First Life sees Attenborough tackle the subject of the origin of life on Earth. He investigates the evidence from the earliest fossils, which suggest that complex animals first appeared in the oceans around 500 million years ago, an event known as the Cambrian Explosion. Trace fossils of multicellular organisms from an even earlier period, the Ediacaran biota, are also examined. The naturalist travels to Canada, Morocco and Australia, using some of the latest fossil discoveries and their nearest equivalents amongst living species to reveal what life may have been like at that time. Visual effects and computer animation are used to reconstruct and animate the extinct life forms.
The series was directed by freelance film-maker Martin Williams and series produced by Anthony Geffen, CEO and Executive Producer of Atlantic Productions, with whom Attenborough is also working on a 3D documentary for the satellite broadcaster Sky. It was produced in association with the BBC, the Discovery Channel and the Australian Broadcasting Corporation. During production, it had the working title The First Animals.
Attenborough's Journey, a documentary film profiling the presenter as he journeyed around the globe filming First Life, was shown on BBC Two on 24 October 2010. A hardback book to accompany the series, authored by Matt Kaplan with a foreword by Attenborough, was published in September 2010.
Animals featured in the seriesEdit
The first ancient living being mentioned in the series is Charnia, an Ediacaran lifeformwhose fossil was first found in Charnwood Forest. Stromatolites, which still live in Western Australia are also shown. With the palaeontologist Dr Guy Narbonne, Attenborough visits Mistaken Point where there are hundreds of fossils of Charnia and other animals of which the most common is Fractofusus (thousands of specimens).
In the Ediacara Hills Attenborough is shown by palaeontologist Dr Jim Gehling fossils of Dickinsonia. In the same place there are also fossils of Kimberella, a slug-like animal and Spriggina. These animals are the first to have been mobile and have bilateral symmetry, Spriggina being the first to clearly have a head and a tail. In the same hills palaeontologist Dr Mary Droser shows Funisia the first animal for which there is evidence of sexual reproduction.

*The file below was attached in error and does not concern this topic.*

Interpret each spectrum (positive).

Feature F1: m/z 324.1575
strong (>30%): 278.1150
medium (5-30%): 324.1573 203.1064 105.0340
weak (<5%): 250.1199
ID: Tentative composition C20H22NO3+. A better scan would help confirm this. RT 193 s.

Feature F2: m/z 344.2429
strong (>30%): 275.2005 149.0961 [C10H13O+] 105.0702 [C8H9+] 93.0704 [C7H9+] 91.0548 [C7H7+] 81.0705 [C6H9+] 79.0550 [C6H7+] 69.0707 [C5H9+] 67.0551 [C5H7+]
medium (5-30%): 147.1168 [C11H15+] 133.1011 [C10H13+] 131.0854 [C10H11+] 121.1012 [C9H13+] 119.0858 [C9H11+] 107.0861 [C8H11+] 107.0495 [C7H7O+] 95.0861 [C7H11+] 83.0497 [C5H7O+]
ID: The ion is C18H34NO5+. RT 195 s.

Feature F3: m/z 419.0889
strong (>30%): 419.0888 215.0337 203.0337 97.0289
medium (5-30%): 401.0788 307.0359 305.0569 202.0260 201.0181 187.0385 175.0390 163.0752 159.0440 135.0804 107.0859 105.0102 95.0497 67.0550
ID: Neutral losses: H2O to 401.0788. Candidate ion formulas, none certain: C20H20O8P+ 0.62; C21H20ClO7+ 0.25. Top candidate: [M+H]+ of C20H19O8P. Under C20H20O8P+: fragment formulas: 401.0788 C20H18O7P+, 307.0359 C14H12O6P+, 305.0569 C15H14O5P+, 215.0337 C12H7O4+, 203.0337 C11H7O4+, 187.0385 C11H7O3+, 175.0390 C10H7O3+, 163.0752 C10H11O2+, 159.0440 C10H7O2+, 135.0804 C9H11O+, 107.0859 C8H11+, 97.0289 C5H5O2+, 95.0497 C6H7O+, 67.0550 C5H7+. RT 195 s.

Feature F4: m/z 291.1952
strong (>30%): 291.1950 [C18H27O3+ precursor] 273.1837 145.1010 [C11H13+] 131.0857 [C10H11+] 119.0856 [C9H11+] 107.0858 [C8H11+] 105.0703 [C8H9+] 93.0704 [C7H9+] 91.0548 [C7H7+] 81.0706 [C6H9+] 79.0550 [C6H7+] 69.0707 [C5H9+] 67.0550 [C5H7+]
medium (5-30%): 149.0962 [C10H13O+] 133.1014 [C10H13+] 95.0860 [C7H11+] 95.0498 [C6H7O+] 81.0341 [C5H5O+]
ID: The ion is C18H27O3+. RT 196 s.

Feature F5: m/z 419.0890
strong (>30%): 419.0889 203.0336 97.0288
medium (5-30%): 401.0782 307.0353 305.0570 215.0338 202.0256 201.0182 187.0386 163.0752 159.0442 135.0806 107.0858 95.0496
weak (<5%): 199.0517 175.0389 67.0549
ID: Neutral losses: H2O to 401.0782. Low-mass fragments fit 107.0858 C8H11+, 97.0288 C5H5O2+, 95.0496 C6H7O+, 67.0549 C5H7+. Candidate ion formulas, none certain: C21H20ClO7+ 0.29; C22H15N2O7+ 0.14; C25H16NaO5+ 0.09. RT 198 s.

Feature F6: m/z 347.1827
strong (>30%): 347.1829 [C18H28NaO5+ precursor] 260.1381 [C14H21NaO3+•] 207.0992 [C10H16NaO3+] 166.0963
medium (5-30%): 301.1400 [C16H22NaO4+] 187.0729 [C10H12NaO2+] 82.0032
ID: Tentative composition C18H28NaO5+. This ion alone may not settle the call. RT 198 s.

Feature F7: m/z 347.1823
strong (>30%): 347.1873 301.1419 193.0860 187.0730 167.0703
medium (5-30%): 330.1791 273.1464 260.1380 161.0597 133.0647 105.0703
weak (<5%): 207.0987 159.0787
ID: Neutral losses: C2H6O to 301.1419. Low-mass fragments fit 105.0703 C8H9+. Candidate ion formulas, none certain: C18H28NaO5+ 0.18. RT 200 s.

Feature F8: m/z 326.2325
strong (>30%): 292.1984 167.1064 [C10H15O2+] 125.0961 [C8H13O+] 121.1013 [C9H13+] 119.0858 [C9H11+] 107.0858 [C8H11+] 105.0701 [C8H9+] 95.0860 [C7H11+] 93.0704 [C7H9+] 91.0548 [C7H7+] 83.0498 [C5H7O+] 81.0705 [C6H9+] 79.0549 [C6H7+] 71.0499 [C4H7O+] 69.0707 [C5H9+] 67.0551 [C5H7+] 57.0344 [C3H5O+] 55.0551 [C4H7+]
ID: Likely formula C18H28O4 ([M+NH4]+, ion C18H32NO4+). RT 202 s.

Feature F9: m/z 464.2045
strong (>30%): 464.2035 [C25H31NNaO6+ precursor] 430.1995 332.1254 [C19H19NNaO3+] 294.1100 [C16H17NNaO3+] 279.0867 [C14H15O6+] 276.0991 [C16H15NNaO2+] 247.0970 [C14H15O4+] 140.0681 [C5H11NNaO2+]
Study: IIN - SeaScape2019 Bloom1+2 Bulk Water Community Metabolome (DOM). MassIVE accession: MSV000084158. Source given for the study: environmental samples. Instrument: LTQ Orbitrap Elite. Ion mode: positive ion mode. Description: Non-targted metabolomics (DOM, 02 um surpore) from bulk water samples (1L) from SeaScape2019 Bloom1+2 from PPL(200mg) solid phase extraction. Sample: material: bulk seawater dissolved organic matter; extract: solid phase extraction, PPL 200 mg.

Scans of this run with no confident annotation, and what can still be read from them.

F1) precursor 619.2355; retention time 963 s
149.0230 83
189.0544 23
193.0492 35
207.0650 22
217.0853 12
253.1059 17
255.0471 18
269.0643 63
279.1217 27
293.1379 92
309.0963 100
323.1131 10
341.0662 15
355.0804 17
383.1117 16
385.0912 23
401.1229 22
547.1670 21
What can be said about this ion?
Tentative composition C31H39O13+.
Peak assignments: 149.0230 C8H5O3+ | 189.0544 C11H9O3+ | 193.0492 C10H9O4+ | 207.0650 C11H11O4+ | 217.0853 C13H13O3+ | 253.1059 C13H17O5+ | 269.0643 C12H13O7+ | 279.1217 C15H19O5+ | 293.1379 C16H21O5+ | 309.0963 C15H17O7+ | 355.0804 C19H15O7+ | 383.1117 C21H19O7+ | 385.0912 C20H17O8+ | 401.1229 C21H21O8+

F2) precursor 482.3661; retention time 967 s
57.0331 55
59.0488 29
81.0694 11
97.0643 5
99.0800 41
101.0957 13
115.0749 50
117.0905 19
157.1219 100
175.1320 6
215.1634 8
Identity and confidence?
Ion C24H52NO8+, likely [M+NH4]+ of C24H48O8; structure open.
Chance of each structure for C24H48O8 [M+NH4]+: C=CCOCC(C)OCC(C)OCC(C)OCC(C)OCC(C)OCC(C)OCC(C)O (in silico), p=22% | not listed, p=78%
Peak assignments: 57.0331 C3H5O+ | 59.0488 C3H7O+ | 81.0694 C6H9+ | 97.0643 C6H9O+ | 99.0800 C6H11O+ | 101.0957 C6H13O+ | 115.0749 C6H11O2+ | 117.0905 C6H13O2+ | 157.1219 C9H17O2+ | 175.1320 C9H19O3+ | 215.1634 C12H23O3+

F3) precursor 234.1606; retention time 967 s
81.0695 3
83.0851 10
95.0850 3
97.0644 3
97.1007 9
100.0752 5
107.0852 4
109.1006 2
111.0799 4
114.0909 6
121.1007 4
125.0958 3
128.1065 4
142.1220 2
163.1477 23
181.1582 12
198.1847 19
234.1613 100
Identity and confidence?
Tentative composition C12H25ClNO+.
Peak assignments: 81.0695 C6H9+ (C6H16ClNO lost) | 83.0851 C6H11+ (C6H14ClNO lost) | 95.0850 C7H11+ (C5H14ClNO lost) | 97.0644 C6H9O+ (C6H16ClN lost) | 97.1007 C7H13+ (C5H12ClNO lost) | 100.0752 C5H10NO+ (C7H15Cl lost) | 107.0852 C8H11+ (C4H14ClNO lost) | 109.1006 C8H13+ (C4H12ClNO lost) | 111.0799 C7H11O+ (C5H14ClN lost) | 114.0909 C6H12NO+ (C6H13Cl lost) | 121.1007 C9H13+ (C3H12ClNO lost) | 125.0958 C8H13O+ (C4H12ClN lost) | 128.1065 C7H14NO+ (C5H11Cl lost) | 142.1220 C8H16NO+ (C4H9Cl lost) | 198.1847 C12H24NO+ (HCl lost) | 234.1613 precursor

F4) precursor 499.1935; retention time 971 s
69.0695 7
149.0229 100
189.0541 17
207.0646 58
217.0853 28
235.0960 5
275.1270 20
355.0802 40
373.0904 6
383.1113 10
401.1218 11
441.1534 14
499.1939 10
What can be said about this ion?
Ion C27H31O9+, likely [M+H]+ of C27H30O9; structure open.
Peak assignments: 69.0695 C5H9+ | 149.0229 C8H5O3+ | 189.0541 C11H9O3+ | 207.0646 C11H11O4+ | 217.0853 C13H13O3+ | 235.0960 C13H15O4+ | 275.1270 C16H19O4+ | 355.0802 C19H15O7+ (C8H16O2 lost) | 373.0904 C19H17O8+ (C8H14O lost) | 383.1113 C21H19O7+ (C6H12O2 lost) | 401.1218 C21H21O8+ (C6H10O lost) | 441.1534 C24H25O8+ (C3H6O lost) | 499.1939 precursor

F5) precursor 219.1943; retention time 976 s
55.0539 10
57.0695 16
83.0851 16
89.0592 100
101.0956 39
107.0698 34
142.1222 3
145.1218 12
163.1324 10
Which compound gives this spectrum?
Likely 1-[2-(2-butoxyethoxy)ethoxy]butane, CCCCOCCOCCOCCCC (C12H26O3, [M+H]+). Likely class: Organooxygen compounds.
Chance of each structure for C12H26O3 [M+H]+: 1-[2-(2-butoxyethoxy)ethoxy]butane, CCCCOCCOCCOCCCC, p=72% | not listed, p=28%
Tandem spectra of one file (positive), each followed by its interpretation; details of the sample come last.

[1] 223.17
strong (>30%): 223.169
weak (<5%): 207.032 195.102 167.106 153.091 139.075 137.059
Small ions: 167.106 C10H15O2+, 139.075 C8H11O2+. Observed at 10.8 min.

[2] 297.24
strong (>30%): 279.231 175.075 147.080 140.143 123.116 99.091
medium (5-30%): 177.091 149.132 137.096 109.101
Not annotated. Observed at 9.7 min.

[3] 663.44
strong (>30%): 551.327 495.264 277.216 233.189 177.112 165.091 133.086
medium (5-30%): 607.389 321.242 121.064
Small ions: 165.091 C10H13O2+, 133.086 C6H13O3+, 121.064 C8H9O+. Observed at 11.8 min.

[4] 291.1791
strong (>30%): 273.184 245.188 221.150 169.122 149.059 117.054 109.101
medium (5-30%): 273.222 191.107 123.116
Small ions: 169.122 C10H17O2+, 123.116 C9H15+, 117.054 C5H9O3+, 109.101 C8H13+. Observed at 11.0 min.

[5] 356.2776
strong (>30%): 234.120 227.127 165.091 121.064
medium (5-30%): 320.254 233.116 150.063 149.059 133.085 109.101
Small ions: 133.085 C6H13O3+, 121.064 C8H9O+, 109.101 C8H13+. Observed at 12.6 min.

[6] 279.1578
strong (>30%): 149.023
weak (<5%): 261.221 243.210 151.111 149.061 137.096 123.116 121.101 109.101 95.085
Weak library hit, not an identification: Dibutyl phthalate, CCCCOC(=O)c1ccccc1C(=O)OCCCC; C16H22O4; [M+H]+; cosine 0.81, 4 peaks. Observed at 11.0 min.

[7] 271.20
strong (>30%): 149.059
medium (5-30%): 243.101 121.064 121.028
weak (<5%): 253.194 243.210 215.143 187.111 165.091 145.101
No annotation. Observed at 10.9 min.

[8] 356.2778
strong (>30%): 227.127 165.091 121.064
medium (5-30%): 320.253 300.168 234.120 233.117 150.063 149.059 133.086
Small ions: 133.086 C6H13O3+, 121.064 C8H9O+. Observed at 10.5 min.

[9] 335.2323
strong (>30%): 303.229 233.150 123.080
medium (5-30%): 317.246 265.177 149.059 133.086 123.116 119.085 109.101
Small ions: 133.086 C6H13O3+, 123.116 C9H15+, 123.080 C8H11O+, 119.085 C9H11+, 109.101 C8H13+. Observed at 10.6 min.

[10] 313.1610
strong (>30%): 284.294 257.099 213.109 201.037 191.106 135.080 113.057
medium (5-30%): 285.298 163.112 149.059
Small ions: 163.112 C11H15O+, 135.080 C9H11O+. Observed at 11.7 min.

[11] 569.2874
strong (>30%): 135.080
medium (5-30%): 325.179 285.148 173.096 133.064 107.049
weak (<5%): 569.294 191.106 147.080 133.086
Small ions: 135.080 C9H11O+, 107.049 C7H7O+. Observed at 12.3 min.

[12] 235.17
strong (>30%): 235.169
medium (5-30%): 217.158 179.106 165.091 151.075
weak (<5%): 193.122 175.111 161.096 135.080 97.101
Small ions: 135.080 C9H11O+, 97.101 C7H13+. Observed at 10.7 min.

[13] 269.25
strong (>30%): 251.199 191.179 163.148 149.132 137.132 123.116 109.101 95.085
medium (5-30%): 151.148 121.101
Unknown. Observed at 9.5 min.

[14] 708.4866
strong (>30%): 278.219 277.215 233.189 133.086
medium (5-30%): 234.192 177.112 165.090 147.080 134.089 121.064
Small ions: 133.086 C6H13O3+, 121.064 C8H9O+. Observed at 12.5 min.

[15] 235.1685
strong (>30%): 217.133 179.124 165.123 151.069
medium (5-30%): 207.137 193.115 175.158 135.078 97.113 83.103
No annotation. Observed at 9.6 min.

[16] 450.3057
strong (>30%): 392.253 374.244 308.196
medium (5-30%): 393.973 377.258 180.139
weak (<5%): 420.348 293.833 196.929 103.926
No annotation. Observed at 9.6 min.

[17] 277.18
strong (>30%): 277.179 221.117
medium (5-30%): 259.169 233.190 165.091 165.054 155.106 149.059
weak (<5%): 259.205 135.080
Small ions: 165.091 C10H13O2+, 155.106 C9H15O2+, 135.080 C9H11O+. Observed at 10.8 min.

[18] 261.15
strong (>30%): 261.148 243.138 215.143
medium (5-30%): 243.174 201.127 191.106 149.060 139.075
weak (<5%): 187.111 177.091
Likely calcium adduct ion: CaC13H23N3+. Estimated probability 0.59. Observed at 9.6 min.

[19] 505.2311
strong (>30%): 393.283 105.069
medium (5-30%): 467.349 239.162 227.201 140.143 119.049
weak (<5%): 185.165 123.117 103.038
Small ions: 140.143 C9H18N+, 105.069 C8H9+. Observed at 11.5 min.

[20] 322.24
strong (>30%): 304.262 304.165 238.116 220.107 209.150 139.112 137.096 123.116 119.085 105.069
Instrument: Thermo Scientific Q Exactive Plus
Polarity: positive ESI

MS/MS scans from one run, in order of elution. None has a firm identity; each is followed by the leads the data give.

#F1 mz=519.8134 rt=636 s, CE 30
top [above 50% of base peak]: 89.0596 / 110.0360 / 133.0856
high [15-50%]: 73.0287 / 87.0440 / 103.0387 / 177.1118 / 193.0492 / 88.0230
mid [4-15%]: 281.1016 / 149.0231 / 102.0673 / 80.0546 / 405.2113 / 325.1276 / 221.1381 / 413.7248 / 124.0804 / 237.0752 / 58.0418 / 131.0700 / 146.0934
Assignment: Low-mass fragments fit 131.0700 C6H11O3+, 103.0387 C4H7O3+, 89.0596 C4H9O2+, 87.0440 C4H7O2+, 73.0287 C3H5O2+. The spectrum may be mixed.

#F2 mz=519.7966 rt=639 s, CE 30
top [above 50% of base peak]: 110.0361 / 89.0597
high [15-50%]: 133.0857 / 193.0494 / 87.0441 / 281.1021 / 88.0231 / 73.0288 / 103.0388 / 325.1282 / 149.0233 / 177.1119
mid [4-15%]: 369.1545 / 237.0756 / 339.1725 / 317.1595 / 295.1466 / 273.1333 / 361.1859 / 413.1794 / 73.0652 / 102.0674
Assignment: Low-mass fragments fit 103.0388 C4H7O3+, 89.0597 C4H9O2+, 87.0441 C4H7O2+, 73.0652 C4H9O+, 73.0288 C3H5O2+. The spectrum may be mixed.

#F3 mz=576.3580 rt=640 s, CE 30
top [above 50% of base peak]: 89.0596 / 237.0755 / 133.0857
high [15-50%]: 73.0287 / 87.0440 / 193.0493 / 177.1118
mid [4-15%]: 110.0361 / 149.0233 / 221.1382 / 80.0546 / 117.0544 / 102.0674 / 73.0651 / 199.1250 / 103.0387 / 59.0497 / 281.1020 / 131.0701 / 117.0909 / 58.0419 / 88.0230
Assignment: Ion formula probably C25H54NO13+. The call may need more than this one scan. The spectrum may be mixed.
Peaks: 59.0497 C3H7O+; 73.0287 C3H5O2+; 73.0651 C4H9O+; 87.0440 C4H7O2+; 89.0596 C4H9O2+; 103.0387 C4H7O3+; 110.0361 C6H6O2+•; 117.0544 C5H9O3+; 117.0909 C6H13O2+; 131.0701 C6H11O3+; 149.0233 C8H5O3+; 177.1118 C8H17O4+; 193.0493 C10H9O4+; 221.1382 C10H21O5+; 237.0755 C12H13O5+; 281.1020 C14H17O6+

In Switzerland Attenborough visits a very large synchrotron which is used by Professor Philip Donoghue to take microscopic 3-dimensional pictures of the interior of fossilized embryos, including Markuelia an animal which lived 20 million years after the animals of Ediacara and one of the first to have a gut.
One of the first big predators was Anomalocaris, found in the Burgess Shale in the Canadian Rockies. Its prey probably included animals such as Opabinia, Wiwaxia, Hallucigenia. Professor Justin Marshall shows mantis shrimp, which are similar to Anomalocaris.
The most successful arthropods were the Trilobites, and one of the biggest was Pterygotus, of which a large fossil exists in the vaults of the National Museum of Scotland in Edinburgh. Aysheaia is thought to be the ancestor of the first land animal. A very similar land animal, the velvet worm, Peripatus still exists lives in the tropics including the rainforest in Queensland, Australia. The oldest known fossil of an air-breathing arthropod is 428 million years old, similar to millipedes and centipedes.
- Official website for David Attenborough's First Life
- The First Animals BBC website
- First Life at the BBC Press Office website (see "Nature" panel on right hand side of page)
- David Attenborough's First Life at the Internet Movie Database
|© The above is copyright of Wikipedia. I do not claim to have typed this myself, as I do not want to create any false information about the above topics, as I am just merely an avid watcher and fan of Sir David Attenborough.|